This article originally appeared in Drowned in Sound
Back in 2014, Red Bull Music Academy created a series of short documentaries charting the rise of video game music, from its earliest sounds and melodies and fully-formed soundtracks used in the arcade games of Namco, right through to the end of the chip era in the Nineties with the development of 32-bit and CD technology. As video games found their feet, developing from the simplicity of Pong to the Nintendo Entertainment System, Sega Genesis and beyond, so these pioneering composers also added to the increasingly vibrant worlds with their accompanying soundtracks.
Nowadays, big-budget titles will often accompany their next-gen graphics with lush, dramatic, often orchestral numbers, while games such as Grand Theft Autowill use well-known tracks to make their worlds seem more immersive and realistic. Even Final Fantasy has treaded into the world of popular music, with the likes of Florence + The Machine providing theme songs. But lately there’s also been a popular resurgence of games that hark back to the 8 and 16-bit era of gaming, from Shovel Knight and Undertale to the recent fan-made love-letter to the blue blur, Sonic Mania.
Now is therefore a good time to dive back into the earlier days of game soundtracks. Curated and researched by the documentary series’ writer and co-director Nick Dwyer and Hyperdub label boss Kode9, Diggin’ In The Carts: A Collection of Pioneering Japanese Video Game Music delves into some of the rarer archives of the chip era, emerging with deeper cuts from systems such as the Famicom and Super Famicom, MSX, and the PC-8801.
Diggin’ In The Carts doesn’t, therefore, take in the familiar sounds of Super Mario Bros or Legend of Zelda; there’s no trips to the Mushroom Kingdom here. Instead, the most well-known games represented here are probably the RPG-come-city building simulator ActRaiser and side-scrolling beat ‘em up Golden Axe II: The Duel. It doesn’t matter that these tunes might not be instantly recognisable to all but hardened gamers though; instead, this simply means that it’s easier to appreciate the sheer diversity of sounds on offer here.
To get around the limitations of each system, the composers would go to great lengths, from customising their chips to artificially boost the capabilities of the hardware to developing their own computer programmes to develop their own unique palette of sounds. As such, Diggin’ In The Carts presents an extremely diverse range of electronic music. The only track here that bases itself almost entirely on the ‘classic’ chiptune sound is ‘BGM 3’ from Motocross Maniacs but even here the sheer tempo of the track puts you at the centre of a heart-pulsing race to beat the level before the computer. That sense of action and kinetic energy shrouds other tracks too, such as the frenzied harpsichord and sweeps of gushing water that define Kazuhiko Nagai’s ‘Keel’ from the aforementioned Golden Axe II.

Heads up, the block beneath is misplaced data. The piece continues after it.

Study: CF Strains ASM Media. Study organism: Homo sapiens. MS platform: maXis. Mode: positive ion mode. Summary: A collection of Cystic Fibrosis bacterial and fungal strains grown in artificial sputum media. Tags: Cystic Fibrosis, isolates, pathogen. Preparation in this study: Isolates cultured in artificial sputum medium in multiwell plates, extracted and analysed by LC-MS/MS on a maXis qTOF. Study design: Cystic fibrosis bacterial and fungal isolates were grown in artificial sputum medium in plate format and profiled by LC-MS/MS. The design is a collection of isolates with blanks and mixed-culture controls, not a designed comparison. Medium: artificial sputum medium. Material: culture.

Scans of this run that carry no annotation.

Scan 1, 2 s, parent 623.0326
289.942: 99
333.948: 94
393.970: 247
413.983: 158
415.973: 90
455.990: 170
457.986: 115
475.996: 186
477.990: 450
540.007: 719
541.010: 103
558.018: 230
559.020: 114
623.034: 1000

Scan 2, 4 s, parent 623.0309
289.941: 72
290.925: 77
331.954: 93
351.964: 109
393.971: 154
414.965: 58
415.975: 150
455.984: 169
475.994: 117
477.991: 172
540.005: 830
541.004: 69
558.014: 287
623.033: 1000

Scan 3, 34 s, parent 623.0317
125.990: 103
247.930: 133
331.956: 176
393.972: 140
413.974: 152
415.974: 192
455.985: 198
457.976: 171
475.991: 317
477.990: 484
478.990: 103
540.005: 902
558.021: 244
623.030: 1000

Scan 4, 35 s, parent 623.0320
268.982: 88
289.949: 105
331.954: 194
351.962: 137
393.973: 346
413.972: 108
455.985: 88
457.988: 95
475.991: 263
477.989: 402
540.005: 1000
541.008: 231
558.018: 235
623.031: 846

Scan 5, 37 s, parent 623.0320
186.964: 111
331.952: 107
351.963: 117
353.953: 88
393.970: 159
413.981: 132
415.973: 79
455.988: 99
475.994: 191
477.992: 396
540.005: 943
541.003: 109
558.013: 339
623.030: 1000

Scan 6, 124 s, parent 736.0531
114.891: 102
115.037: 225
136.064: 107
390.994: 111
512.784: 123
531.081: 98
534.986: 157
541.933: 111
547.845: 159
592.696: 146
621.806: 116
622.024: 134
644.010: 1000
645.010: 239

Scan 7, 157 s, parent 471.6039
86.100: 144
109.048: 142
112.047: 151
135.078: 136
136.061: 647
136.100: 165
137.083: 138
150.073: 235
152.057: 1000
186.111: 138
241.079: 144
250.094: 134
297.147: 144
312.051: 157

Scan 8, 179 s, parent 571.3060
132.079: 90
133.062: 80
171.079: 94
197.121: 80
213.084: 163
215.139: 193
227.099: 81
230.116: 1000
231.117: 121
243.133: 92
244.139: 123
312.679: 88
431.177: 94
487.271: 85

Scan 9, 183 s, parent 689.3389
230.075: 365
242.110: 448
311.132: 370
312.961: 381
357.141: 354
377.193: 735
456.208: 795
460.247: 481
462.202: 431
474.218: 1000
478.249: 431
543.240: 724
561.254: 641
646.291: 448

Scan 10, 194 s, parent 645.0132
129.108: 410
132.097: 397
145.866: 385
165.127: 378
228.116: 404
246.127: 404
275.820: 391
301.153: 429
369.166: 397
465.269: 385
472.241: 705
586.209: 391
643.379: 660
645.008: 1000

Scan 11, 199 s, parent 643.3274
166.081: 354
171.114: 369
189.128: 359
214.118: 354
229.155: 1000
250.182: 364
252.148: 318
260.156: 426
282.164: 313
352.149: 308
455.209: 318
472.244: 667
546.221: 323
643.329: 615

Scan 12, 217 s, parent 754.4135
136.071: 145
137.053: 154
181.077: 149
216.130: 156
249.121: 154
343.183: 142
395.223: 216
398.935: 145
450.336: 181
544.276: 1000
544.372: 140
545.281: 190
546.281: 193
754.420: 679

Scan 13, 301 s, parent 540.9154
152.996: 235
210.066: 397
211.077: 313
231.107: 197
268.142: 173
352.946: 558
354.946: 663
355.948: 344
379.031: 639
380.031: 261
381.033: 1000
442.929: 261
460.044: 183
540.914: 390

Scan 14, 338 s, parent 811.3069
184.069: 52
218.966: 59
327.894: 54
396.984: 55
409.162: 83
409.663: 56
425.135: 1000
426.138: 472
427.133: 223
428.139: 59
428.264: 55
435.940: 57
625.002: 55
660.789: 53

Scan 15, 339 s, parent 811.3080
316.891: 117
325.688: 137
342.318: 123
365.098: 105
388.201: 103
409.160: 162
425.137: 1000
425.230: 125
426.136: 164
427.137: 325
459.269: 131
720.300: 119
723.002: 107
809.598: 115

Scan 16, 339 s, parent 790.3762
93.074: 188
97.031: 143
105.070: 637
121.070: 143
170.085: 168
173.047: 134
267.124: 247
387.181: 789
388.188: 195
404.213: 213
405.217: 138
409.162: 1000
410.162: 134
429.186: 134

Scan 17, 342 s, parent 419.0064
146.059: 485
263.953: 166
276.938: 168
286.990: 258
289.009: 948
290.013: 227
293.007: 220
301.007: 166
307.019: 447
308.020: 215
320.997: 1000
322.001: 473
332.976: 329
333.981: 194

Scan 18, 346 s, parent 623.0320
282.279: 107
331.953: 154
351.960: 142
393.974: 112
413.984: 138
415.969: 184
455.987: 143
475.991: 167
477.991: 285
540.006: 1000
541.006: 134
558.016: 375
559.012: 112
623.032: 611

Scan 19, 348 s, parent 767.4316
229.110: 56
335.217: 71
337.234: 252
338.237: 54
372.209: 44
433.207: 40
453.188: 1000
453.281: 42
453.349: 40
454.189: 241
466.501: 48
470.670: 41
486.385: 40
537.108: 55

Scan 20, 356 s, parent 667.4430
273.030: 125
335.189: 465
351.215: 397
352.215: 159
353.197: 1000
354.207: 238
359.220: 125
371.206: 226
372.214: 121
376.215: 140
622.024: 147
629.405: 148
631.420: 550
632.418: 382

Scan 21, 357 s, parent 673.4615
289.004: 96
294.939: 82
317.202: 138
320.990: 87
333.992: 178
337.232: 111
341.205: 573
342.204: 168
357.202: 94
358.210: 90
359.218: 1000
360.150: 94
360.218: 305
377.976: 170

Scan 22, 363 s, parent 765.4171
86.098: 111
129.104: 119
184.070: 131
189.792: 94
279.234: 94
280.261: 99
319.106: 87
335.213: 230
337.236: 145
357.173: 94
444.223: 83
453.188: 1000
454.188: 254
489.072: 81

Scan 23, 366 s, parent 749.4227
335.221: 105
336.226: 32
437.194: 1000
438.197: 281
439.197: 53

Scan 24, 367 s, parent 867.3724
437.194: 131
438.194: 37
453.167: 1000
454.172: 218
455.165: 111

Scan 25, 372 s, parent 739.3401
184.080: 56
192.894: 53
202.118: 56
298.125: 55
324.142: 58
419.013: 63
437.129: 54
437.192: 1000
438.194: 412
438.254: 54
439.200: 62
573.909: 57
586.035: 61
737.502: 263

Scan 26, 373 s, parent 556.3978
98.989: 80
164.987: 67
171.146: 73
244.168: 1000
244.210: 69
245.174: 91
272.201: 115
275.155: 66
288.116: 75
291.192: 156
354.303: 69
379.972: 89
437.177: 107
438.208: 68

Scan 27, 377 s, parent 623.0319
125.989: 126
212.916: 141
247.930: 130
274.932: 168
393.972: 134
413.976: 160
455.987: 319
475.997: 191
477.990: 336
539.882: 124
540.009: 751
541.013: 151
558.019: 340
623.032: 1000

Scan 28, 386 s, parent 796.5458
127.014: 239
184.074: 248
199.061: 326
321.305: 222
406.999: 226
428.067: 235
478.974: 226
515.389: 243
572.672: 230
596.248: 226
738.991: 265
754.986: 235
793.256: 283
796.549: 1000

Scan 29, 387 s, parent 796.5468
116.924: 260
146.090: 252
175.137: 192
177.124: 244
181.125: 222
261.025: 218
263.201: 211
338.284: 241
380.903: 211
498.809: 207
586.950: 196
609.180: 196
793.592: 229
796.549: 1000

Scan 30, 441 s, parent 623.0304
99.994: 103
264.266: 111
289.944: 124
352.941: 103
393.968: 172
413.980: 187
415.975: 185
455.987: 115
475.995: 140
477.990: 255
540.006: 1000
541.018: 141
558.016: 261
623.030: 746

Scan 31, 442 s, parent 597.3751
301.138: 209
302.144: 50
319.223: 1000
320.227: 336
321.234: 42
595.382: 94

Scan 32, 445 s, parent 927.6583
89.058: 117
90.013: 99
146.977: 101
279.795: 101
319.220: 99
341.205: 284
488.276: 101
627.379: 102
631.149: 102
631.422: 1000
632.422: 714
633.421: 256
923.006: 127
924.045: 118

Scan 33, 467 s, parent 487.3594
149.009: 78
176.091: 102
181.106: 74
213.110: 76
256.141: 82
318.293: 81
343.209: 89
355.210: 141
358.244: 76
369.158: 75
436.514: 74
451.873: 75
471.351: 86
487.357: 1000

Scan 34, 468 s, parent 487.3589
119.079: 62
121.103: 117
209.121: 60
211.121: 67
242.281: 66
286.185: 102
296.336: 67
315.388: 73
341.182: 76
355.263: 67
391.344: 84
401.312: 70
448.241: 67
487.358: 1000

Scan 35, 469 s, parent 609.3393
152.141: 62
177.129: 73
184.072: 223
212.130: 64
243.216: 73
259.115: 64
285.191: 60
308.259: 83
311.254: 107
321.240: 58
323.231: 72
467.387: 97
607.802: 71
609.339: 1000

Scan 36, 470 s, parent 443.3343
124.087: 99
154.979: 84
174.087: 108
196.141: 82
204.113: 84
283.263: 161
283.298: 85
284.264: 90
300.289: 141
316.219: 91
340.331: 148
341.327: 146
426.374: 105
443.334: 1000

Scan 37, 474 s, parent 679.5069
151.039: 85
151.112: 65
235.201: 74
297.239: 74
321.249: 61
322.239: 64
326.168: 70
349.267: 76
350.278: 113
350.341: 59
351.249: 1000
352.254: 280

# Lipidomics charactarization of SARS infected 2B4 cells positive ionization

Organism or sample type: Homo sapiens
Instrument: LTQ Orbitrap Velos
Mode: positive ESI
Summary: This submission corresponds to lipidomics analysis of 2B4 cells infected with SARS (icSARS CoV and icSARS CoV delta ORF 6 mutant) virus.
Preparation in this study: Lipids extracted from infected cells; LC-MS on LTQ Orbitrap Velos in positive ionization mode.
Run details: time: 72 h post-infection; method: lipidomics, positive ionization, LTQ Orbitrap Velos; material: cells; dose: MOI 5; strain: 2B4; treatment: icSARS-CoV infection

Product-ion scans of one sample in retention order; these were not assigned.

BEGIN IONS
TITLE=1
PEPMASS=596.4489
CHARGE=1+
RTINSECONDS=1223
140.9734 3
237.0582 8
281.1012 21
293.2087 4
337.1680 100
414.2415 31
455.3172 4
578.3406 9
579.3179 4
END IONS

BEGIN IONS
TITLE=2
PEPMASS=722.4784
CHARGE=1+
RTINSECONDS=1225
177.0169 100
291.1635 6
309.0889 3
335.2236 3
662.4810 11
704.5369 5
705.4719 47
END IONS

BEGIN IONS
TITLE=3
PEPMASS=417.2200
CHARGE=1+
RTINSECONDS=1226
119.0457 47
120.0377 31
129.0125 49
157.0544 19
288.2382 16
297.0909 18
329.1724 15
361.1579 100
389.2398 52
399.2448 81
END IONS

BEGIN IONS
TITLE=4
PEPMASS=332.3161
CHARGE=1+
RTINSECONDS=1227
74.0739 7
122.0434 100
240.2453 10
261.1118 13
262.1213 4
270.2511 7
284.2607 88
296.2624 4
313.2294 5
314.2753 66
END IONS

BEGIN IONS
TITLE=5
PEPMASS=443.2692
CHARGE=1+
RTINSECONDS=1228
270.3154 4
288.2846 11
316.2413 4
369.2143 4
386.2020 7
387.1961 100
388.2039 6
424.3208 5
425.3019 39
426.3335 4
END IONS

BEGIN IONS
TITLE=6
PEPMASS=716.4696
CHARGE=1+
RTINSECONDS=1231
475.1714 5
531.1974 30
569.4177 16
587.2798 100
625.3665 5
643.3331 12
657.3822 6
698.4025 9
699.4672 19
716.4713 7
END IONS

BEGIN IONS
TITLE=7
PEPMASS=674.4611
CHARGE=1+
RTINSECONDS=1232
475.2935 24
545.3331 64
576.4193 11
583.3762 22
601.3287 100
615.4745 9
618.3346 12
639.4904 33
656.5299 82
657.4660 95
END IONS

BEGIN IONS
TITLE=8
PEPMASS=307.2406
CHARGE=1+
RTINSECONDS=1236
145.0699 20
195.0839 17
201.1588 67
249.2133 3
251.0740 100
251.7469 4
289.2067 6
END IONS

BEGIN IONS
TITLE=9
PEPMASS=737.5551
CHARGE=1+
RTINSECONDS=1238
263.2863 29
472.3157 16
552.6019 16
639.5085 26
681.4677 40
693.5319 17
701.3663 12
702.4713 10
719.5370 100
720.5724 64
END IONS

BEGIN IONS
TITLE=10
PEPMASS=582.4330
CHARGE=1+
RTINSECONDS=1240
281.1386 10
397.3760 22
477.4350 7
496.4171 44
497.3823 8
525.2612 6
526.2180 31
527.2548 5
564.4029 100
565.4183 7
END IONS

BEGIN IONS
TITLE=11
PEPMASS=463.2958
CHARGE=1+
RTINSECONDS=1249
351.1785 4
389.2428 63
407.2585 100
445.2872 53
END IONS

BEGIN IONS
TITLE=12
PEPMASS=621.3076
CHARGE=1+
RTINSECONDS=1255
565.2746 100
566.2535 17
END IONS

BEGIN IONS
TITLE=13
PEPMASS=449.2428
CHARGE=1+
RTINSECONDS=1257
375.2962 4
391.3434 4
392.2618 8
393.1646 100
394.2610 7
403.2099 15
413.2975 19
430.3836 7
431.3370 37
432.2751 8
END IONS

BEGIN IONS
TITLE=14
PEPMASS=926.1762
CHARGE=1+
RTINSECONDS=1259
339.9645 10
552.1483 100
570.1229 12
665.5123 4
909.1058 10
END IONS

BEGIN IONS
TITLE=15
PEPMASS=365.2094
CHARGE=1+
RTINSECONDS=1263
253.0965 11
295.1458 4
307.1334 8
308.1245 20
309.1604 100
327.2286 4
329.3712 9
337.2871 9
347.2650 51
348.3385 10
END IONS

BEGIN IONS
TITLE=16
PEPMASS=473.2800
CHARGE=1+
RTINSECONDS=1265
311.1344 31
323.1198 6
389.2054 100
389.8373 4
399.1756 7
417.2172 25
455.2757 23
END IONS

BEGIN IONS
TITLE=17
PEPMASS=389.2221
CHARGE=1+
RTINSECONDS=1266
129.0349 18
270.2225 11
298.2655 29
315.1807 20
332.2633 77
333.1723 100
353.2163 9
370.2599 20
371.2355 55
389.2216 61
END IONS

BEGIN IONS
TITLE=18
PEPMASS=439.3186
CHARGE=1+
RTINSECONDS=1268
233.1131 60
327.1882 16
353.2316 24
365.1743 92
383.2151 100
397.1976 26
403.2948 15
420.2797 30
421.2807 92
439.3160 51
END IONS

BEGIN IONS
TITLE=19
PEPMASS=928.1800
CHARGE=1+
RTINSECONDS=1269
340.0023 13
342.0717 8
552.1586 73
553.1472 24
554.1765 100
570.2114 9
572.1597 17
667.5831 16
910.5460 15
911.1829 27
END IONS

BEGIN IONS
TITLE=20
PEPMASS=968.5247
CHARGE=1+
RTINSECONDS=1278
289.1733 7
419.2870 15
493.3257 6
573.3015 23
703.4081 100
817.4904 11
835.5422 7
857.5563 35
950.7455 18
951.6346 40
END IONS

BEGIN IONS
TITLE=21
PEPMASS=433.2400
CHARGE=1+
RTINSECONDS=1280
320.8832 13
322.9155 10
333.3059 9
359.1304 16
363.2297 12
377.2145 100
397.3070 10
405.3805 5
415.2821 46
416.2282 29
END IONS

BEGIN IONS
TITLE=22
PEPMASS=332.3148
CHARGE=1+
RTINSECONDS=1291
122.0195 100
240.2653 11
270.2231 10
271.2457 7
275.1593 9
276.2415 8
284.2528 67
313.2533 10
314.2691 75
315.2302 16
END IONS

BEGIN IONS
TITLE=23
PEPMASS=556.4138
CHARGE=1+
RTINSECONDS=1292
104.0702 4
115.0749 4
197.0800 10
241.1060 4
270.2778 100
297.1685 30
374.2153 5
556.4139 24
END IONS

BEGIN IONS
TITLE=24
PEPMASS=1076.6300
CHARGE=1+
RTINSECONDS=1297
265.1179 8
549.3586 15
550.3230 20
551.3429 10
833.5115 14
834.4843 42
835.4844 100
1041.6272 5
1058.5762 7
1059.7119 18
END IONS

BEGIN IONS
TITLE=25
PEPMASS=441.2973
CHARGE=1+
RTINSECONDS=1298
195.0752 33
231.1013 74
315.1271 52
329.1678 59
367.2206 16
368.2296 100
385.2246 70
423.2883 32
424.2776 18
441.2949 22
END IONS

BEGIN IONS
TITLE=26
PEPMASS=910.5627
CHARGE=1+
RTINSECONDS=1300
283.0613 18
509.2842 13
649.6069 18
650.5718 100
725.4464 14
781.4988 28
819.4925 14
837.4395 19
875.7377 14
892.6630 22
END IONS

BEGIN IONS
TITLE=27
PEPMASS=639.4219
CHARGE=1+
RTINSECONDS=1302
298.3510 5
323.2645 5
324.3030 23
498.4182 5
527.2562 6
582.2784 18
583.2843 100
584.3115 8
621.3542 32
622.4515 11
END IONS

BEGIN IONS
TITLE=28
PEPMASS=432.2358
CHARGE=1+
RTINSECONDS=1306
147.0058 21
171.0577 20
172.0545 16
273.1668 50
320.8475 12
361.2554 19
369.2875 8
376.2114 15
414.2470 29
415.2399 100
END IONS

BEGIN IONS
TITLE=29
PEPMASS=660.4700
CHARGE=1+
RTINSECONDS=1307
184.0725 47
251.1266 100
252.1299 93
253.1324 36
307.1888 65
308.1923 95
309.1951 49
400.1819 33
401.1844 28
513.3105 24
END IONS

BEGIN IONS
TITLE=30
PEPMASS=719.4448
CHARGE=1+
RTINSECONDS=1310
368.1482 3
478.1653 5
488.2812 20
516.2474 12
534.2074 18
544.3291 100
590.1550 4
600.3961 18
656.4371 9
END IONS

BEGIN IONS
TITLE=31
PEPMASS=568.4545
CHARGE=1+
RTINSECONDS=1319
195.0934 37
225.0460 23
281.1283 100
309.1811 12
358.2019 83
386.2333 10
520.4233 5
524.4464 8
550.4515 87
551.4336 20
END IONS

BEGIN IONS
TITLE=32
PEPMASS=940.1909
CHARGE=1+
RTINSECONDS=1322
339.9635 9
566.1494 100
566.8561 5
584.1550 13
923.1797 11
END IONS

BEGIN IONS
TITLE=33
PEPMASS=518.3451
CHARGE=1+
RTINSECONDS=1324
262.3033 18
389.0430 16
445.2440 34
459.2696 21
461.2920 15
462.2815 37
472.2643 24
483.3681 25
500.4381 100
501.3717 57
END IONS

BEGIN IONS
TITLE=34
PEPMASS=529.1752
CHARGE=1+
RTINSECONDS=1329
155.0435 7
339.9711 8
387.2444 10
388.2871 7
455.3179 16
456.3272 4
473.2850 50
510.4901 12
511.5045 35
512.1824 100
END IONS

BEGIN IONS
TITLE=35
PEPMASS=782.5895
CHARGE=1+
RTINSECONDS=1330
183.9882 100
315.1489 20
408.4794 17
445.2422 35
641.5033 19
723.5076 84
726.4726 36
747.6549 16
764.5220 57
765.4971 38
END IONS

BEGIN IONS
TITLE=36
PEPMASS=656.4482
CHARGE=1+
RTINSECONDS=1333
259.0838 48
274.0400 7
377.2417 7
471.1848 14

More than anything though, the tracks evoke a sense of atmosphere and contribute to world-building even when you haven’t picked up the controller. The blocky, wood-like percussive elements that punctuate Hiroaki Yoshida’s piece ‘Kyoushin’ for Dragon Gun gives the sense of being trapped within the ‘Lunatic Forest’, its cascading synths capturing a descent into madness. Meanwhile, Tadahiro Nitta’s piece for Illusion City helps conjure the dystopian setting of the RPG with its extremely mechanical, almost industrial nature – even if you had no idea this was for the ‘Metal Area’, you’d still be able to take a guess.
At the other end of the scale, Jun Ishikawa’s ‘Main Theme’ for Alcahest – a top-down SNES action game developed by Squaresoft and HAL not too dissimilar to The Legend of Zelda – sets the player up for an epic adventure through its approximation of orchestral music, using electronic strings and bursts of brass-like sounds to inject a sense of grandeur. Katsuro Tajima’s ‘Exercise’ track for Tetris-like puzzler Mega Panel ramps up the intrigue with its minimalist, almost Middle-Eastern vibes and an introduction that pays homage to Ennio Morricone. Side-scrolling, run-and-gun Mega Drive game Alien Soldier might not be the obvious choice for an intriguing, thoughtful piece, but Kazuo Hanzawa’s ‘Oblivious Past’ evokes the feeling of a sudden revelation.
Some of the most intriguing tracks though come from some unexpected sources. Soshi Hosoi turns experimental with the track ‘Mister Diviner’ from The Majhong Touhhaiden, drawing inspiration from minimalist composer Steve Reich. The result is a track made up of relatively fast-paced arpeggiated tones that could only make the act of playing a virtual game of Mahjong surprisingly sweat-inducing. Tarot Mystery was Yasuaki Fujita’s final project for the system, but on the strength of ‘What Is Your Birthday’ he didn’t hold anything back. The swirls of cosmic synths and slight tonal shift introducing beats make this apparently simple question seem like it will have even more impact on the final outcome of the divination.
Should you fail on mecha-based TurboGrafx-16 strategy game Hisou Kihei X-Serd, then you’ll hear Goblin Sound’s ‘Game Over’ music. It’s unsurprisingly melancholic, but its wistful, fluttering melodies somehow encourage the player to hit the continue button. That’s essentially the feeling that the whole of Diggin’ In The Carts conjures. From high drama to mystery, tension to grandeur, just about every feeling and emotion is touched upon in the 34 tracks on offer. It doesn’t matter whether you’re a seasoned gamer or simply interested in the genesis of electronic music; the innovative, evocative sounds on offer here will transport you to distant, vibrant pixel-based lands.